Atmosphere And Weather

Strongest Hurricanes in Recorded History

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"Strongest Hurricanes in Recorded History"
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Hurricanes are formed over warm tropical ocean waters. Scientists are still unsure as to the how or the why hurricanes form. What they do know is that a steady, consistent wind is needed during the forming process and the water temperature must be at least 79 degrees Fahrenheit.

Hurricanes start out as a tropical disturbance that gradually turns into a tropical storm once the winds reach 74mph. If the winds measure any higher, the tropical storm becomes a hurricane.

Hurricanes are classified into 5 different categories. A Category 1 storm has winds that range from 74-95mph. Category 2 storms range from 96-110mph. Category 3s range from 111-130mph. Category 4s range from 131-155mph. Anything above 155mph is classified as a Category 5 hurricane. Over the years, scientists have learned to be able to predict the path of these storms with a high (but not perfect) degree of accuracy, saving many lives in the process.

A storm of the magnitude of a hurricane once it reaches land wreaks havoc in 3 different ways. First of all, the high winds can blow down trees and telephone poles, tear the roofs off of homes, and break windows. Secondly, the heavy rains associated with these storms can cause a considerable amount of flooding. Lastly, and far more damaging is the storm surge which is a rise in the sea level higher than the normal tide level. Storm surges can travel into low-lying areas putting them several feet under water.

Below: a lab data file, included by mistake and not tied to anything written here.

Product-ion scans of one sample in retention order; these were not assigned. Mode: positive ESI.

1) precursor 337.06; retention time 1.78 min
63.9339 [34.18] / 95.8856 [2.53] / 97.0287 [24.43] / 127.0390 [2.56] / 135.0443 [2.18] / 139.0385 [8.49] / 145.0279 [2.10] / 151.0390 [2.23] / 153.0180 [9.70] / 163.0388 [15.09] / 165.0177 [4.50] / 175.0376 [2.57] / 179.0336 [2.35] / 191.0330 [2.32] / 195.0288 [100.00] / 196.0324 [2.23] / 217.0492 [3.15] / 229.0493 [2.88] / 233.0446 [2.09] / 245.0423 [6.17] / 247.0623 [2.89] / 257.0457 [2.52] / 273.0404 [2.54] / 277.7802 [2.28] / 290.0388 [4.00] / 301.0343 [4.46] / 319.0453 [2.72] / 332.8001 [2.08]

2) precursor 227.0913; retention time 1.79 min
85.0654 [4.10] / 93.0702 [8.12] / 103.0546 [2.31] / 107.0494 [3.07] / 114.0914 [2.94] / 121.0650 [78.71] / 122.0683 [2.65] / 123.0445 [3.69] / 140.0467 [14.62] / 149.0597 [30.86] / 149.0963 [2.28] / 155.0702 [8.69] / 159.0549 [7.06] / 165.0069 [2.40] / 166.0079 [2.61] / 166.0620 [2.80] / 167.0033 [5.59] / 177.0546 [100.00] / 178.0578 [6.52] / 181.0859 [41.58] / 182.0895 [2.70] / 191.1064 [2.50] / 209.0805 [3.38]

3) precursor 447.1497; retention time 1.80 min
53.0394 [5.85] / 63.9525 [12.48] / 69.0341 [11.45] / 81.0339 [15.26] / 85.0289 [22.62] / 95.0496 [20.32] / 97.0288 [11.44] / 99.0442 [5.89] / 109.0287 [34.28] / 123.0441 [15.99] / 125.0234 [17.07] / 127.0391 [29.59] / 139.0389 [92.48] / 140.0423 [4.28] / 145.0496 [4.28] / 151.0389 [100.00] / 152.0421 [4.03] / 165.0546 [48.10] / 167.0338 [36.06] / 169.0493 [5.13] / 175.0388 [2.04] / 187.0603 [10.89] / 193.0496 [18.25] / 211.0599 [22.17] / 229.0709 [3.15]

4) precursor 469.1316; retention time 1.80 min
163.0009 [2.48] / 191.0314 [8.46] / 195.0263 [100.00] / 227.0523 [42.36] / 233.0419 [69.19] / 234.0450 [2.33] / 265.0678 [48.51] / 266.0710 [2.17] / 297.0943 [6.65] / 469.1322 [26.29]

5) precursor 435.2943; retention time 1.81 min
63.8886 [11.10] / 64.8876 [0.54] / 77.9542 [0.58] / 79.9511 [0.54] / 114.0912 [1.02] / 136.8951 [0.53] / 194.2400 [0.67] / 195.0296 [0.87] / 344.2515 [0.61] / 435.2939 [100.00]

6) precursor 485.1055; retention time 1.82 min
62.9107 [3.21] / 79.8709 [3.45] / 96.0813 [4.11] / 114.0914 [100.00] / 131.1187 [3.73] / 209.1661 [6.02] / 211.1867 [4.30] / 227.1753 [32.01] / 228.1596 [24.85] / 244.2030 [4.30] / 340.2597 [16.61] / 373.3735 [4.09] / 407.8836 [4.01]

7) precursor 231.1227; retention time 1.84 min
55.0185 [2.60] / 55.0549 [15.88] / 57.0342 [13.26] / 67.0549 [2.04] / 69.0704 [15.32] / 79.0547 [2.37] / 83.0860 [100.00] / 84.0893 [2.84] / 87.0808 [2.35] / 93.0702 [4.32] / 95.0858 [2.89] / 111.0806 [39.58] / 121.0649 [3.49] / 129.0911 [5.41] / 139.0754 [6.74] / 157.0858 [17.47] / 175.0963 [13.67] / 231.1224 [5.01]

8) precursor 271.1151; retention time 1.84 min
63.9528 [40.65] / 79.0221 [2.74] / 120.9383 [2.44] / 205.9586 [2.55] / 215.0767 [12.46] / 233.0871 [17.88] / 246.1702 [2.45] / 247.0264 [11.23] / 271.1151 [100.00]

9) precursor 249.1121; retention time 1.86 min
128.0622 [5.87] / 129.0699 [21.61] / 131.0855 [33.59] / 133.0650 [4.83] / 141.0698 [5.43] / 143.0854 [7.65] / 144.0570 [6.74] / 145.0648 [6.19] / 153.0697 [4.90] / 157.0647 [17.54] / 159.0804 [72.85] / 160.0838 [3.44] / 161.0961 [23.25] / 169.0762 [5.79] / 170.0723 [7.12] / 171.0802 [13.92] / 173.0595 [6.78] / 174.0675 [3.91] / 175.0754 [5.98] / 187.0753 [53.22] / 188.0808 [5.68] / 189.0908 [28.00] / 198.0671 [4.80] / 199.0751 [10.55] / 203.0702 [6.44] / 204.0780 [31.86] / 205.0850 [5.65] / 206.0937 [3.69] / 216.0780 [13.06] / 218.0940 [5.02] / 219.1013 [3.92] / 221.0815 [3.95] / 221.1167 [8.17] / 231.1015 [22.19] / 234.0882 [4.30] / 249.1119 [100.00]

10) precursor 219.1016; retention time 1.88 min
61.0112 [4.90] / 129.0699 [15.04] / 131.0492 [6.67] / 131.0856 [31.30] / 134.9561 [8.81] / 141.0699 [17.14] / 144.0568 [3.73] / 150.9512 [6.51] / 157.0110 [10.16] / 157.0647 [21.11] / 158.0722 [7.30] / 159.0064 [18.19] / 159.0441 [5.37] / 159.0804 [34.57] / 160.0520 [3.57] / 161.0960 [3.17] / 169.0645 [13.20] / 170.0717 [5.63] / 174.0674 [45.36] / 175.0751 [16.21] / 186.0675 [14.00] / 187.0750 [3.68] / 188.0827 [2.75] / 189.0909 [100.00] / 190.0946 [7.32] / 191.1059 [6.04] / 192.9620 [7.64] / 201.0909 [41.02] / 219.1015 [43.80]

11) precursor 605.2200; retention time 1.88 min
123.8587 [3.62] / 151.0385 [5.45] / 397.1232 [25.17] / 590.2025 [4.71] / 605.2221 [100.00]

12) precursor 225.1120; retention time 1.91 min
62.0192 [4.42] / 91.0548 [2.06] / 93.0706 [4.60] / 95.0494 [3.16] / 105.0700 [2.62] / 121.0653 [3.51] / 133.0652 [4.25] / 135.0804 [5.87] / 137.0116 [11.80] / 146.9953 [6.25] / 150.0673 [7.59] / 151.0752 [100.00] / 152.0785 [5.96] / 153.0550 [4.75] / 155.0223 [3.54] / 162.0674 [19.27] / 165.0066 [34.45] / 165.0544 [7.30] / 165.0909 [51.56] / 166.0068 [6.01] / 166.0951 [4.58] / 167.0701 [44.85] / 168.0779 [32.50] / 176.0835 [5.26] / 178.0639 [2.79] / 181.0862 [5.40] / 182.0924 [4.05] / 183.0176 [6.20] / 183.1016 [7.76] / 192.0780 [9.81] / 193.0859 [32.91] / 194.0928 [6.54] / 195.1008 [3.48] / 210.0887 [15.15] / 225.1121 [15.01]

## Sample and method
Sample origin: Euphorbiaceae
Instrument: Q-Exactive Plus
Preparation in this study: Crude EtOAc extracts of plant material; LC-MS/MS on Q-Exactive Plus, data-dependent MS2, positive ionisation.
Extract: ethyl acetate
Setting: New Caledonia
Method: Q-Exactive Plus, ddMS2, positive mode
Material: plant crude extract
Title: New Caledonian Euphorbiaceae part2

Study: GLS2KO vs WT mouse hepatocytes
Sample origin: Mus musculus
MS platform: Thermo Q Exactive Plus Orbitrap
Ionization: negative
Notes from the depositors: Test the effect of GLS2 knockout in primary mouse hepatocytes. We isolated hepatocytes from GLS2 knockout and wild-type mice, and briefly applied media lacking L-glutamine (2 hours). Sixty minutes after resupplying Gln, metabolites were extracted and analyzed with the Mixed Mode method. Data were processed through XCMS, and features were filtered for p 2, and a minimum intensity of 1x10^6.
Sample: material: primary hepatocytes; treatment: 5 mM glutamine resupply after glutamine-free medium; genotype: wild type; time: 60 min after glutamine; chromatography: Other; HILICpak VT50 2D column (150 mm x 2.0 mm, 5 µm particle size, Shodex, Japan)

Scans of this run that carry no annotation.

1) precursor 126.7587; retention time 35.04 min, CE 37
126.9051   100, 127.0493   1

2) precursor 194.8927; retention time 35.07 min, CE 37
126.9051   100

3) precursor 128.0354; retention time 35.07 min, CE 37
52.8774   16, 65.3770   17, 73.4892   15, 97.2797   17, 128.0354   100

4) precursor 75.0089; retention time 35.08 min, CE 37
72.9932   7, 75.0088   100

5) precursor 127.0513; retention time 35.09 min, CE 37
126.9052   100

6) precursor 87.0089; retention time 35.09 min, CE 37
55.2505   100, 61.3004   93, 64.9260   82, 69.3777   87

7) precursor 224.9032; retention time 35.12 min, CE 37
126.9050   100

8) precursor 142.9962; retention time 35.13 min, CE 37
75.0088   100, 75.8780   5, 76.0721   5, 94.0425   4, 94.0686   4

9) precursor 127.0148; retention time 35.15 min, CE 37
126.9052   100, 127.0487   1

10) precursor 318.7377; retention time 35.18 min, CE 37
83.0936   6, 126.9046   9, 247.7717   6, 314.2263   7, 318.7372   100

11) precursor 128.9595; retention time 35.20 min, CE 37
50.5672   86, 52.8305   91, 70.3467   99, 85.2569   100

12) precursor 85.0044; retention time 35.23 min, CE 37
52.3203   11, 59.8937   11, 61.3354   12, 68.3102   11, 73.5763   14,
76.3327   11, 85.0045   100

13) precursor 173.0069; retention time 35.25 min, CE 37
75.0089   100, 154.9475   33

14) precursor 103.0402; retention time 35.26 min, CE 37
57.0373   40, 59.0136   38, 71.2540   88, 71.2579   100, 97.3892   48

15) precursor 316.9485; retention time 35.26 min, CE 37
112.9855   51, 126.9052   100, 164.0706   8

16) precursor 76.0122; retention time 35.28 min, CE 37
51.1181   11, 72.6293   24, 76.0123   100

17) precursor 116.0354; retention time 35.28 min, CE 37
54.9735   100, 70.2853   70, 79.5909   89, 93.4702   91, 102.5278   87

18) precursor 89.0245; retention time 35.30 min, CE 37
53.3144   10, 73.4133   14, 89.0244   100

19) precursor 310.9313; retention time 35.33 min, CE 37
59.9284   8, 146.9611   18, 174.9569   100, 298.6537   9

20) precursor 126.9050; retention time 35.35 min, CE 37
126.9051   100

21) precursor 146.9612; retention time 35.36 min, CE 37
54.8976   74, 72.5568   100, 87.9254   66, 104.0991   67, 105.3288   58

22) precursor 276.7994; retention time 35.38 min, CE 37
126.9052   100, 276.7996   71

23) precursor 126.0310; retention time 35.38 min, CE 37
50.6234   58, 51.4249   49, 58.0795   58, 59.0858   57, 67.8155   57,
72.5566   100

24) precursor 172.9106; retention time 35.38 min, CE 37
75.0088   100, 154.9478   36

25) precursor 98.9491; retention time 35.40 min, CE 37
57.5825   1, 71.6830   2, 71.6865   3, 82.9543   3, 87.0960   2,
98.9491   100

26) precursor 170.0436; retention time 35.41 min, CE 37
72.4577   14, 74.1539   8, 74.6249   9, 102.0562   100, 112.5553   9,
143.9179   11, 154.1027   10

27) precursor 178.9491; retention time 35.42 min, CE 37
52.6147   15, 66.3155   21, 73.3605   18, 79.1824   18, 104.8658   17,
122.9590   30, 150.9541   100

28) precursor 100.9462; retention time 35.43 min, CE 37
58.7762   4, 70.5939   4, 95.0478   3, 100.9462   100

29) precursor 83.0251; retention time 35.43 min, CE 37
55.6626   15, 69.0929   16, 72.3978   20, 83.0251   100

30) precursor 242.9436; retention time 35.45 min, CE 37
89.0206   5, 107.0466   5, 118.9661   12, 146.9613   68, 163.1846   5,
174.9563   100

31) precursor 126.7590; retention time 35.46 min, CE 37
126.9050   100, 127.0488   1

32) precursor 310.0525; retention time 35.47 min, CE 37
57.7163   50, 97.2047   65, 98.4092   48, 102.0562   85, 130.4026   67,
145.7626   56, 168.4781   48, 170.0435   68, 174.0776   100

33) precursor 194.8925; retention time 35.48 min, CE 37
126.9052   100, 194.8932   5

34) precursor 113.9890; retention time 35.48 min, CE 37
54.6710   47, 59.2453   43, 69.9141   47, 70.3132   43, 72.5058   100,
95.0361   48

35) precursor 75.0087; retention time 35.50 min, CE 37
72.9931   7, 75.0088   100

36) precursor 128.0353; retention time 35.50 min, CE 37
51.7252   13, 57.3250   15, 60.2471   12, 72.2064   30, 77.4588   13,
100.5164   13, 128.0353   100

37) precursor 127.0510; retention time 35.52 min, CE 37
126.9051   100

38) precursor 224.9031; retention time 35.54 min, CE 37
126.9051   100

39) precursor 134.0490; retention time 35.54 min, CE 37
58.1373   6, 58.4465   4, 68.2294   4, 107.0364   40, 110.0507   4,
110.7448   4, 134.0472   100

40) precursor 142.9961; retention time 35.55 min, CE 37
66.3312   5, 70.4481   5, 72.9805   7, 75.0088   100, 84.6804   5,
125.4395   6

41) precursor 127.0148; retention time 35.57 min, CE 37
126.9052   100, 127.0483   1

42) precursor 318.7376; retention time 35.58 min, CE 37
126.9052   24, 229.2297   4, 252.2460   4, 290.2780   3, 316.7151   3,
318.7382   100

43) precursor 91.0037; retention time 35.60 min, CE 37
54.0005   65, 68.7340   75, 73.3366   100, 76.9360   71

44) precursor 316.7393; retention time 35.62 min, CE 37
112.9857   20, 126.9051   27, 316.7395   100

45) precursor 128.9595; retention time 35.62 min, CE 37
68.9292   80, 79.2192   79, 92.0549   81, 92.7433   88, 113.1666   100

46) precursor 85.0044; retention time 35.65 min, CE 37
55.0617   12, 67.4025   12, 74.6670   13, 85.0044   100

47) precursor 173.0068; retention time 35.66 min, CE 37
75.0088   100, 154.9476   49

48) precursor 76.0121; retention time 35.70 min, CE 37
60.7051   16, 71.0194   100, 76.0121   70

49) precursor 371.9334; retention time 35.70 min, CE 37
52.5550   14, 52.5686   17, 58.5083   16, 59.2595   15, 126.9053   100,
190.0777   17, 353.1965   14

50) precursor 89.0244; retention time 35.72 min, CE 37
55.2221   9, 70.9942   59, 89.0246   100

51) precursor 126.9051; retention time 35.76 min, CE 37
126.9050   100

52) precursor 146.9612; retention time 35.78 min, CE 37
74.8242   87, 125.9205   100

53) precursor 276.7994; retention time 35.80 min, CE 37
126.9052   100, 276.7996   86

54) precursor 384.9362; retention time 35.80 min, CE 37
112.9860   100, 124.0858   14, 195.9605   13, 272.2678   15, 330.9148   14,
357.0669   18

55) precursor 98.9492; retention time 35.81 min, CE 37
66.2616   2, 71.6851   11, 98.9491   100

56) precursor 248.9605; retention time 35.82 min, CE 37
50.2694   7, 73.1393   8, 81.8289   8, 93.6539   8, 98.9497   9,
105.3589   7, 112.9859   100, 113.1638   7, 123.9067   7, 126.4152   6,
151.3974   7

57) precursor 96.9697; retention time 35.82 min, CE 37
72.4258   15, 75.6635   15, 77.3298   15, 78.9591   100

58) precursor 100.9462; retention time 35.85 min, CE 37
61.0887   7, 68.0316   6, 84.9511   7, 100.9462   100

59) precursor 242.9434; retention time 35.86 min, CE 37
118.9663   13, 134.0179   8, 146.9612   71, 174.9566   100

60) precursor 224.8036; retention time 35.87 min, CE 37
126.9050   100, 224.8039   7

In the U.S., hurricanes have either traveled up the eastern seaboard, or have entered into the Gulf of Mexico striking the southern coast.

In recorded history, many of these storms have obtained a certain notoriety.

In 1900, a category 4 hurricane devastated Galveston, Texas causing an estimated 8,000 deaths. The storm surge reached as high as 15 feet which effectively put the whole of Galveston Island under water. This was the worst weather disaster in the history of the United States.

In 1926, what would become known as the Great Miami Hurricane had the largest sustained winds ever recorded up to that time. Every building in downtown Miami was damaged by the 15 foot storm surge. Many casualties were sustained by residents unfamiliar with hurricanes when they ventured outside when the eye of the storm passed over. Thinking that the storm itself was over, they became trapped when the eastern half of the hurricane made its appearance soon after.

In September, 1938 a hurricane hit New England causing up to 800 deaths and much destruction. This hurricane became particularly notable when it was feared that actress Katherine Hepburn was among the dead. She narrowly escaped with her life before her Fenwick, Connecticut home was washed away.

The most destructive hurricane ever to strike the U.S. was Katrina in August, 2005. Katrina was not as directly responsible for as many deaths as the Galveston hurricane, but the property damage and economic loss was the highest in recorded history. This hurricane also exposed the holes in America’s emergency response system that had been before that point so highly touted.

There were many other hurricanes over the years, such as Andrew, Camille, Hugo, and Frances. And there will be more. As long as people choose to live in coastal areas, there will be further damage, and regrettably loss of life, much of which can be reduced by early warning and effective emergency response.

More about this author: James Vigh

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